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Conversation Starters if You Recently Had an Injury CONVERSATION STARTERS. If You Recently Had an Injury
Download Conversation Starters if You Recently Had an Injury CONVERSATION STARTERS. If You Recently Had an Injury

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  • Centers for Disease Control and Prevention National Center for Injury Prevention and Control

    Acute pain after an injury will get better as your body heals. There are many options to help you manage your pain during this time.

    CONVERSATION STARTERS

    If You Recently Had an Injury

    Acute pain: usually starts suddenly and has a known cause, like an injury or surgery. It normally gets better as your body heals.

    Opioids: natural or manufactured chemicals that bind to receptors in your brain and body to reduce pain. Common prescription opioids include oxycodone, hydrocodone, and morphine.

    Learn More: www.cdc.gov/drugoverdose

    1 Are opioids necessary to reduce my pain? Opioid medications are one of many ways to reduce acute pain, but many other options have been shown to work with fewer side effects, including: · Over-the-counter medications like acetaminophen, ibuprofen, and naproxen · Application of heat or ice · Physical therapy, acupuncture, or massage

    2 What can I expect if my doctor prescribes opioids to reduce my pain? Opioids can reduce pain in the short-term, but will not likely relieve all of your pain. The goal of any pain treatment is to safely reduce pain and increase your ability to do everyday activities.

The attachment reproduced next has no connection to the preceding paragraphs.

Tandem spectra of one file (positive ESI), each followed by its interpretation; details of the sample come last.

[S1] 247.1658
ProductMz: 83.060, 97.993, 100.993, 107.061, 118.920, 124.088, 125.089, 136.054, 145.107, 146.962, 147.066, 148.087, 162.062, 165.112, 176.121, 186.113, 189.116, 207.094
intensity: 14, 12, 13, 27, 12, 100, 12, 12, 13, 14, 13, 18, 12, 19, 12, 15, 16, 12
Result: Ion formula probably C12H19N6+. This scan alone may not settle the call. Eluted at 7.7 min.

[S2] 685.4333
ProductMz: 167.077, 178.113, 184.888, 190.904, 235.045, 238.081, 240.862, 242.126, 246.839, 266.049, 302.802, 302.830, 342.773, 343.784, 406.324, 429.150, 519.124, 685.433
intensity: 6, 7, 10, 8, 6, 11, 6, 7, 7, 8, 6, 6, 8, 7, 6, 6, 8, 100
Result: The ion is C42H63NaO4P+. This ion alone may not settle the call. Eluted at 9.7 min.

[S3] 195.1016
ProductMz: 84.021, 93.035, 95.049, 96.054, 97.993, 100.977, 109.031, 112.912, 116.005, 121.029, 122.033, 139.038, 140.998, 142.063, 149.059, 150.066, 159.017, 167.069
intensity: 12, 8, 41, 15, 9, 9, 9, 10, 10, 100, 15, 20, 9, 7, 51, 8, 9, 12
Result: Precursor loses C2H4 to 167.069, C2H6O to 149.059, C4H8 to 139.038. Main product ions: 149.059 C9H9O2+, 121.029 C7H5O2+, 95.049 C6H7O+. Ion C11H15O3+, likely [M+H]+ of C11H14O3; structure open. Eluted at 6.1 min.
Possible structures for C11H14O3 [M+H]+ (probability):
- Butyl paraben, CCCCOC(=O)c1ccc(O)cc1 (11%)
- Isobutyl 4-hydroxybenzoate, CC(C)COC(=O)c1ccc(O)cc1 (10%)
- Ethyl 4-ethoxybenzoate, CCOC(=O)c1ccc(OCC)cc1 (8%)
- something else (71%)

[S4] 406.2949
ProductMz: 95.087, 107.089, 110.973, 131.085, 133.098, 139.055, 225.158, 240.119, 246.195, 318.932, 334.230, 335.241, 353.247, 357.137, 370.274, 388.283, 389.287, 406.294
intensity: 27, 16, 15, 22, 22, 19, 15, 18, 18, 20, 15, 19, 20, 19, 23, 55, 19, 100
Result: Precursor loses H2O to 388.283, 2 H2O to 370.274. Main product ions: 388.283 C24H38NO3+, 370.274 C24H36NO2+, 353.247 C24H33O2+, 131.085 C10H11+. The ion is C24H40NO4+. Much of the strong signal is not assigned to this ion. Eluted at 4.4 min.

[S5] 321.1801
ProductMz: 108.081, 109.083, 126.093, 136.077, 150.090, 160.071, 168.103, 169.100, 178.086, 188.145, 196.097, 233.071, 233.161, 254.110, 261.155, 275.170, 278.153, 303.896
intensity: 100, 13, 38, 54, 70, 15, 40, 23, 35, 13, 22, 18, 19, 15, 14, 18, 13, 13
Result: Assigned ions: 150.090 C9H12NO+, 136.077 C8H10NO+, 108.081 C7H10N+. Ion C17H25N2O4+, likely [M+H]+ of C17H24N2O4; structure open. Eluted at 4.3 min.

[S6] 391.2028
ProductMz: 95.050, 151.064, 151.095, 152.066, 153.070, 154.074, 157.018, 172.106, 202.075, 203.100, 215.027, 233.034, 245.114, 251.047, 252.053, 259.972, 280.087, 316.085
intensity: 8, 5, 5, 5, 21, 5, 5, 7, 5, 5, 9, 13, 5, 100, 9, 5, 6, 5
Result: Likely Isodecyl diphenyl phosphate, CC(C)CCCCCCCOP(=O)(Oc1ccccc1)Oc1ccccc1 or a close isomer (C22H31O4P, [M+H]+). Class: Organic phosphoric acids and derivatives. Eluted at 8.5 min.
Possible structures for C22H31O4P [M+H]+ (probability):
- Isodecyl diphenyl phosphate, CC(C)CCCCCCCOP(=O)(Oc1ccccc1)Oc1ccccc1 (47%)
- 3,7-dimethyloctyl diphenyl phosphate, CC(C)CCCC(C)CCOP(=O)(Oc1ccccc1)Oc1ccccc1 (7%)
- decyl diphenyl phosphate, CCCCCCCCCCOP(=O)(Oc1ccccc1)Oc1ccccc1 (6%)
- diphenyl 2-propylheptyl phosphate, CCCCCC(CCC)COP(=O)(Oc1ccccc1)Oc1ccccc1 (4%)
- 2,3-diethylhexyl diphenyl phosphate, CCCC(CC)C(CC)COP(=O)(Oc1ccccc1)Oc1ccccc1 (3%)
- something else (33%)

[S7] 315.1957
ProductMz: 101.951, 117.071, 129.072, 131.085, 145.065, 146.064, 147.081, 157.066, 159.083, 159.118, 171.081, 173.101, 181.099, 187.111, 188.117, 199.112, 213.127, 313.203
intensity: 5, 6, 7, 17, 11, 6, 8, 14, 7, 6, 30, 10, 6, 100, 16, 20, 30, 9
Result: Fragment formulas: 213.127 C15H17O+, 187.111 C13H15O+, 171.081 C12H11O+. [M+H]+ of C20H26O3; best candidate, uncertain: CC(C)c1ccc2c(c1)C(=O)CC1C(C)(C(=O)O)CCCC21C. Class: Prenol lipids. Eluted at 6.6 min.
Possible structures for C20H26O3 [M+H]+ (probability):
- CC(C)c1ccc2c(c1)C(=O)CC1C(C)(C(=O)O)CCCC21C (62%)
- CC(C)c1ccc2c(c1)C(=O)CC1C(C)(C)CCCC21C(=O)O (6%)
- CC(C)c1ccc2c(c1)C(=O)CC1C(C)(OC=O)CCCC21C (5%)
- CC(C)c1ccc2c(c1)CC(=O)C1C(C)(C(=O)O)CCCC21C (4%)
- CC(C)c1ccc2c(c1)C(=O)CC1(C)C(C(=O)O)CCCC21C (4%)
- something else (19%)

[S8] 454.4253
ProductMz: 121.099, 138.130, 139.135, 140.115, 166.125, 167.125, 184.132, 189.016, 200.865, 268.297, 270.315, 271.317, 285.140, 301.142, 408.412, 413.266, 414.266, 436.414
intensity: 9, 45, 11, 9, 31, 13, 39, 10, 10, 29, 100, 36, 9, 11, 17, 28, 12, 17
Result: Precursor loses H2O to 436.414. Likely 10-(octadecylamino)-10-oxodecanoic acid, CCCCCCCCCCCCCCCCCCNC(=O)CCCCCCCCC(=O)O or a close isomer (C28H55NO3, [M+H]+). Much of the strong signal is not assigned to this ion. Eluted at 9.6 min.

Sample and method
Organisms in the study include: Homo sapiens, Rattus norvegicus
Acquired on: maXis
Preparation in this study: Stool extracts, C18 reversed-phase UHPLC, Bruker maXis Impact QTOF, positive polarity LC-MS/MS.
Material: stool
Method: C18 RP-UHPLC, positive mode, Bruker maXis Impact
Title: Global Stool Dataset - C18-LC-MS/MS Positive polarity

Discuss what kind of pain relief and improvement you can expect overall. Prescription opioids may have side effects like sleepiness and dizziness. Even when taken as directed there is a risk of tolerance (needing more of the drug to produce the same effects) and physical dependence (experiencing withdrawal when the drug is stopped).

    3How long will I need to take prescription opioids? Opioids should only be used when necessary and only for as long as necessary. Generally, for acute pain this means 3 to 7 days or less. If you are taking opioids for more than a few days, set up a follow-up appointment with your doctor to reevaluate your pain. Your doctor can help you cope with possible withdrawal

    symptoms when you stop taking opioids.

    Your doctor may talk to you about prescription opioids to help manage

    your pain. Ask your doctor these questions to fully understand the

    risks and benefits of opioids.

    http://www.cdc.gov/drugoverdose

    CONVERSATION STARTERS If You Recently Had an Injury 1Are opioids necessary to reduce my pain? 2What can I expect if my doctor prescribes opioids to reduce my pain? 3How long will I need to take prescription opioids?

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